firms to dig the Guardian, firstly.
Pressure on Facebook and data firm
over a mass breach of personal data
files. This is that Cambridge
Analytica. And a reporter who has
been looking at them for quite some
time with some deep investigation,
what is the suggestion here?
suggestion is that data was
improperly obtained by Cambridge
Analytica under the cover of being
for research purposes. It was
actually used to make advertisers
and influence the American
presidential election. Alexander Nix
testified to the Commons Select
Committee in the past and he is now
being accused of being economical
with the truth. He and Mark
Zuckerberg will be callback to
account for how Facebook keeps
control of the user's data and
prevents it from being used in ways
we may not like.
and Facebook say that we have done
nothing wrong at all. But it is
quite sensitive, the use of people's
data. We are supposed to give our
consent for how it is used.
wonder if this is one of those
things that really splits people.
Some people do seem to be rather
blase about how their data is used,
actually. And then there is another
group of us who really feel that
this is a pressing issue of our time
that needs addressing. I think we
will see a lot more scrutiny of the
tech firms in this regard. And I
think we will, you know, the whole
thing of their original sort of
slightly idealistic fix the world...
This is where it turns. It actually
says OK, we have some real problems
with the way this operates --
companies operate. We have things
like this where it comes out and we
have a light shone on them and they
do not look great.
That leads us
nicely to the Telegraph and the wild
West era of technology firms. A
cabinet minister responsible for
overseeing them says that things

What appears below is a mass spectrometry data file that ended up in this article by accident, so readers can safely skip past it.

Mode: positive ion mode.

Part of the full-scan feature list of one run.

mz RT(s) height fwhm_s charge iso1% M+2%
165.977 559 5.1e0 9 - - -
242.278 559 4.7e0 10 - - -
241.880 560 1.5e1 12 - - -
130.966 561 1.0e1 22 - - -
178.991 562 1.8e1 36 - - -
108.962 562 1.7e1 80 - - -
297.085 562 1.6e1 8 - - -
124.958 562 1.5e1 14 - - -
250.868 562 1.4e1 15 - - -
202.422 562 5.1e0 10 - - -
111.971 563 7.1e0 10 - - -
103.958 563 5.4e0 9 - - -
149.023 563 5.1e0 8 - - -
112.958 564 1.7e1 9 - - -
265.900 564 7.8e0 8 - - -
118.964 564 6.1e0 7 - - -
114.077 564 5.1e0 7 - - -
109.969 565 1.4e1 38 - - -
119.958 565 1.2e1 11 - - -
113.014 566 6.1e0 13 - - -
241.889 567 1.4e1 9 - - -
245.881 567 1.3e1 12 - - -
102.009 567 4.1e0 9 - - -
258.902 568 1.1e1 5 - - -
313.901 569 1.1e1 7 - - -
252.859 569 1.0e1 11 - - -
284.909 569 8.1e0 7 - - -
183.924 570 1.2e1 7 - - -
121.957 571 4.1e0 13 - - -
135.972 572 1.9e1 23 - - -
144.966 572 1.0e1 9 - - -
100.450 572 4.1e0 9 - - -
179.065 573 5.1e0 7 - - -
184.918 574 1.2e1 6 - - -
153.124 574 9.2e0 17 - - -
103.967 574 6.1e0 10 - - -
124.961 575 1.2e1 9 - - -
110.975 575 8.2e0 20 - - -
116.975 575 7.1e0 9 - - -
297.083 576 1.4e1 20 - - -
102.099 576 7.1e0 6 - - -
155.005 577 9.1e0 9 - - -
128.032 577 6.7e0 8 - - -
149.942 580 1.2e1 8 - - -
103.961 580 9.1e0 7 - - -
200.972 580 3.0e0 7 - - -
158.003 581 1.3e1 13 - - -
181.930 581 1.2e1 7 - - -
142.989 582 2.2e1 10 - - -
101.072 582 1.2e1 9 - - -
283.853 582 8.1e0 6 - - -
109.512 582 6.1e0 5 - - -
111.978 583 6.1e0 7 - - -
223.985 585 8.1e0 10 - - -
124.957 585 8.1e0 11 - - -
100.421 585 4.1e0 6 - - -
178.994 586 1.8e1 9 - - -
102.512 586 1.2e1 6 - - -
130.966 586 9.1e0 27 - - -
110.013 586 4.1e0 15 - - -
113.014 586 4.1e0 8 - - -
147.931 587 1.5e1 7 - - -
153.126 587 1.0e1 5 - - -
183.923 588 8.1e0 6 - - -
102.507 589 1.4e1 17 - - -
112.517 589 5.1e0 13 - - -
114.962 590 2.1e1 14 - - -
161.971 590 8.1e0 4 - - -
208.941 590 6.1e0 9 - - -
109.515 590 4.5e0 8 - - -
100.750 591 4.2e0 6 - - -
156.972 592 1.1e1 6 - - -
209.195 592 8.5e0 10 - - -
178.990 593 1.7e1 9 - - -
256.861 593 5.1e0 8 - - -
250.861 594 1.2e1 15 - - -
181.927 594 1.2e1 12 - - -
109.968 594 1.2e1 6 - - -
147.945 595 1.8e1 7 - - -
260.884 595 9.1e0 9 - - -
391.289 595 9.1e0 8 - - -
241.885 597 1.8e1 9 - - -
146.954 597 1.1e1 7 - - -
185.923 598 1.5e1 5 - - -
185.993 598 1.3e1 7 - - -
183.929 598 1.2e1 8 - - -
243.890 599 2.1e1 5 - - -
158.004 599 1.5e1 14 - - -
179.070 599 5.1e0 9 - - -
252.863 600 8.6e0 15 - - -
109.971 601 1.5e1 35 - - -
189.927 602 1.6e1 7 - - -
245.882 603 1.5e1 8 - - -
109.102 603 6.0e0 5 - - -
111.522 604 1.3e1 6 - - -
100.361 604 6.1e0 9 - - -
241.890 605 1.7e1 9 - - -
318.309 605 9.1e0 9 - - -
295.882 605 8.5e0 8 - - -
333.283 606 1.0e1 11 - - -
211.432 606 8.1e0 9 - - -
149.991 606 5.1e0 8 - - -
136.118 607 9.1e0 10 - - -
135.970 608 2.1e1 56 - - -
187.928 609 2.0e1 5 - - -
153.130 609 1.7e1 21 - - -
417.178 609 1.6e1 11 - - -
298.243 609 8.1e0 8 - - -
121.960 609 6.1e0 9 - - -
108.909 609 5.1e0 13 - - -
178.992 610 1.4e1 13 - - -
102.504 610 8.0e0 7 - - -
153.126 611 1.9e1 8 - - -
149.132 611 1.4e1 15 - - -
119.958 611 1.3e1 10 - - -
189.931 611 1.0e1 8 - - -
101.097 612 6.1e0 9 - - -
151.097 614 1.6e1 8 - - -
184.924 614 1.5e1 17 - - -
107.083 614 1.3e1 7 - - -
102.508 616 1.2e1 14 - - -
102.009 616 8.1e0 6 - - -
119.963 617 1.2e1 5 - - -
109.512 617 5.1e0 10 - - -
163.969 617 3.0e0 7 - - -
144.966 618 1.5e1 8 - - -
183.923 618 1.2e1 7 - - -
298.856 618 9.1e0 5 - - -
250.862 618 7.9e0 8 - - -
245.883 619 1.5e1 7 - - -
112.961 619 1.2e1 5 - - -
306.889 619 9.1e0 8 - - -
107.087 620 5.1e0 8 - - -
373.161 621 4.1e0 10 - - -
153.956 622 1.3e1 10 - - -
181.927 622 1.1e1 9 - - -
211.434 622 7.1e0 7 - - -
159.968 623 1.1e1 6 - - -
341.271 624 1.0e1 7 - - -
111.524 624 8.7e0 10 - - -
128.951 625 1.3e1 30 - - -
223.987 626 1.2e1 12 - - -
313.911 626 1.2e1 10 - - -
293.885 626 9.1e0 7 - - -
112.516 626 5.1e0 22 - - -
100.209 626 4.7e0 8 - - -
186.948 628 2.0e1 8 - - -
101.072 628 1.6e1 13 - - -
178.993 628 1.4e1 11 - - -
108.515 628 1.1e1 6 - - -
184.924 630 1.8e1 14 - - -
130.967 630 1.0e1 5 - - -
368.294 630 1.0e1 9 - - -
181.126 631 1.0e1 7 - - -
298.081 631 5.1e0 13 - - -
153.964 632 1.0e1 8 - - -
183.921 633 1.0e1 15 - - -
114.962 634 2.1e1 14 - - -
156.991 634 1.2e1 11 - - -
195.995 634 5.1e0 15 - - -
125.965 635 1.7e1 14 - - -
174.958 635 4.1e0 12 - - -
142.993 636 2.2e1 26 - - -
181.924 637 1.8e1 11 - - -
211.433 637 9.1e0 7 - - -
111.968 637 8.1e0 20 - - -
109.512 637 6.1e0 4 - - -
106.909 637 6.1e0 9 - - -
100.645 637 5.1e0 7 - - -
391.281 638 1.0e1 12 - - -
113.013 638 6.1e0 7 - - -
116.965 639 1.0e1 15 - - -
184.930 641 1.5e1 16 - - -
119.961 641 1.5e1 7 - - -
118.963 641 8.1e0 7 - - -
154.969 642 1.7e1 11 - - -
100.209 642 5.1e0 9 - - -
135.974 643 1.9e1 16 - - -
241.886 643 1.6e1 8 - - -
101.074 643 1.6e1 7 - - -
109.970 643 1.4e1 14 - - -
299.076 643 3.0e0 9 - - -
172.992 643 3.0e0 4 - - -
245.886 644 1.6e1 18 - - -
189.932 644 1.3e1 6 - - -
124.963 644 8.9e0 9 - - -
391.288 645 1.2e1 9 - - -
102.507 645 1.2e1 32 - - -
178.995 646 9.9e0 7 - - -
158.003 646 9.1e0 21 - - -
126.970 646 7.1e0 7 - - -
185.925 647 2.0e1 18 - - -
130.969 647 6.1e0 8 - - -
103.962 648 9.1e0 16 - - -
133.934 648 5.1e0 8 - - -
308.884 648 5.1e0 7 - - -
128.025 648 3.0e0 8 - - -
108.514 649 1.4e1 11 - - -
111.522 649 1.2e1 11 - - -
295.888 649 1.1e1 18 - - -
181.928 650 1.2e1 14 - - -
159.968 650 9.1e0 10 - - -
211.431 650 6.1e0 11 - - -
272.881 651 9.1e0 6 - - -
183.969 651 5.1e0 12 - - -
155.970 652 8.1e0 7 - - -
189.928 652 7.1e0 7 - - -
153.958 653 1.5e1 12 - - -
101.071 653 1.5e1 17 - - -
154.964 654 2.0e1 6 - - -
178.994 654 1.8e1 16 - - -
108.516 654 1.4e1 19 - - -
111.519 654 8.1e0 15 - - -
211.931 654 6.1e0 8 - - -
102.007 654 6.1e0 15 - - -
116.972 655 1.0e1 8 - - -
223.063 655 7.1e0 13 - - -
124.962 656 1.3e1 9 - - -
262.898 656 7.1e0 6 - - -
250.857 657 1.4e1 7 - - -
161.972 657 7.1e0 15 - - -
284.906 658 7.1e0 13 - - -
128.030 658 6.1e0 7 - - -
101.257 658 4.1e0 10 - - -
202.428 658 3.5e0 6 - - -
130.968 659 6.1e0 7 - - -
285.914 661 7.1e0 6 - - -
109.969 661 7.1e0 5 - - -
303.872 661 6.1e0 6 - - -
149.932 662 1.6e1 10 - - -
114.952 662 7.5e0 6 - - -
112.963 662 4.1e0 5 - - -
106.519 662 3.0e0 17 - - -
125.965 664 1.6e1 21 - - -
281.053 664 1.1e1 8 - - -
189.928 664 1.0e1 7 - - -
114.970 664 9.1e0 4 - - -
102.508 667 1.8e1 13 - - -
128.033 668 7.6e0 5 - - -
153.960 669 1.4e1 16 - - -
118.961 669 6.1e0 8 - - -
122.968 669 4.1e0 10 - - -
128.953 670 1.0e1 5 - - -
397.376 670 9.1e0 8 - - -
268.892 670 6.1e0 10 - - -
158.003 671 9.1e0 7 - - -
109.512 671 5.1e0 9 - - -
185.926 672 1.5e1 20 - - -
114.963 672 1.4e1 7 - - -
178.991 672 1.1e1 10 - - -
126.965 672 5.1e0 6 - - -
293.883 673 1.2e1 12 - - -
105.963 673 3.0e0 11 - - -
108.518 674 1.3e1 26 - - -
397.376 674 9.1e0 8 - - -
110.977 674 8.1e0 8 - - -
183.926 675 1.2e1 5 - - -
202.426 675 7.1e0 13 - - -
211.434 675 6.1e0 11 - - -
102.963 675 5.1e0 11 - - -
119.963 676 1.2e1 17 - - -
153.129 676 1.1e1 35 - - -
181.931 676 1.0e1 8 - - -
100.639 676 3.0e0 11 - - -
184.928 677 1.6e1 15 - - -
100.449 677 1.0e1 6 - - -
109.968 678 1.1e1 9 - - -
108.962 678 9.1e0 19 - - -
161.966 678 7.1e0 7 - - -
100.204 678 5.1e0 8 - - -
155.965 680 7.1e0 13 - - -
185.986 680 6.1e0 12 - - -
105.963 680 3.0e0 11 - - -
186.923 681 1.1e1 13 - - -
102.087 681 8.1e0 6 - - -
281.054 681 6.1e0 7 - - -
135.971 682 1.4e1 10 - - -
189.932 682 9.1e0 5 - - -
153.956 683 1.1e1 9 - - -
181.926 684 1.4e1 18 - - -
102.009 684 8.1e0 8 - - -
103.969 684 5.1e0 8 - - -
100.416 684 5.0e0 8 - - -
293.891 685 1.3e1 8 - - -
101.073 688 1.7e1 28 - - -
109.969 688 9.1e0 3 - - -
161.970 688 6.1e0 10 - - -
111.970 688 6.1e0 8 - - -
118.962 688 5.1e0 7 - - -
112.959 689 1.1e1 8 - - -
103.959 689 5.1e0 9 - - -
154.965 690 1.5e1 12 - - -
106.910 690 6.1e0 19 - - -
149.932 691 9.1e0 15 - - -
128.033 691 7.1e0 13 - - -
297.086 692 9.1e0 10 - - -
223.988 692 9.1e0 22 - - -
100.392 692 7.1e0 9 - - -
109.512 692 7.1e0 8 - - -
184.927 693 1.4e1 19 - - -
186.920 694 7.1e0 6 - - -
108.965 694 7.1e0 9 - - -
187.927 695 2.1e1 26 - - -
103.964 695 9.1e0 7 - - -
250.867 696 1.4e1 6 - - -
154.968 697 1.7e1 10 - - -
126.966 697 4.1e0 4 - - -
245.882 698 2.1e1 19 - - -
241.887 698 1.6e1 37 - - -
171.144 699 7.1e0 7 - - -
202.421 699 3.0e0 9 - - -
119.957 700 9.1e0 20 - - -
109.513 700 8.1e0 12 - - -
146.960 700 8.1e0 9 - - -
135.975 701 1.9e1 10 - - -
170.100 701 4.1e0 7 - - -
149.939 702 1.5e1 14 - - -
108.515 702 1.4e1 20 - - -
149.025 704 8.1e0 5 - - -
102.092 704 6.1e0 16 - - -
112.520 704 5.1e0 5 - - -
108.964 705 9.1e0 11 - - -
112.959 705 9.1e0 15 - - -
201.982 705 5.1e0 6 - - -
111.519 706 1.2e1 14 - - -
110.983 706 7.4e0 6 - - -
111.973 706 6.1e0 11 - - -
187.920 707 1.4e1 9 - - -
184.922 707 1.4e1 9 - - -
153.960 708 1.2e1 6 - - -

will get more difficult. How?
is not just about regulation. It is
also talking about tax cost, of
course, many of these companies not
only have gotten away with a
regulation like existence for a
while, I have also not paid much in
the way of corporation tax. And so
he is talking about looking at the
way they operate, the major
technology firms, and looking at
forcing them to accept increasing
regulation. Some companies are ahead
of us. Germany has strict rules,
rules about finding tech companies
if they do not handle abusive or
hate speech adequately.
I wonder why
we have been behind other countries.
We have been talking about the
problems of lack of regulation and
certainly lack of tax being paid for
It is probably because our
legal structure is permissive. If it
is not strict forbidden you can do.
Or so, for a long time, pervading
ideology of the government party has
been that basically freedom is great
and, yeah, these are just wonderful
entrepreneurs. Thing the tech firms
have been able to do and Matt
Hancock almost says this is become
an entirely new type of company who
does not need to follow any of the
old rules. Are Facebook pretends it
is not a publisher. Actually, as he
says, that era of pretending that
these are not normal companies that
should follow normal rules is, I
think, thankfully, coming to an end.
Yes. They have really -- reached a
certain level of maturity. Looking
at city AM added every -- different
story. Campaigners plead for a tax
break as 18 pubs close every week.
This is a campaign that always
fights for tax breaks at pubs. Here
they say that pubs are being hit by
a triple whammy of high beer duty,
business rates and VAT. This is
where it is squeezing a lot of
businesses, not just pubs. But they
point out that 460 pubs closed in
the second half of 2017. Does
obviously sound like a high number,
that is almost 18 a week. Most are
in London however at the same time,
they have to find ways to operate
and some pubs are frightening in
How much of it is
down to our changing habits? People
drinking at home more?
Pubs have a
long standing problem of people
drinking less alcoholic drinks in
general and drinking more of them at
home. However, business rates are a
big looming problem for the high
street and a big looming problem for
the government as well. The effect
of them so far seems to have been
much more severe than many people
expected. ICD my own part of London,
businesses that succeed in terms of
bums on seats but do not succeed in
terms of making enough money because
of the raise in business rate. I
think the lobby group has a point
here and we are in danger of having
an homogenous high-street.
rates disproportionately hit certain
places and London would be one of
That is it for the papers
tonight. You can see all the front
pages of the papers online.
Therefore you seven days a
week@BBC.co.uk, don't fret, if you
miss it you can watch it later on I
play a. Thank you to both of you for
sharing your Sunday night with a.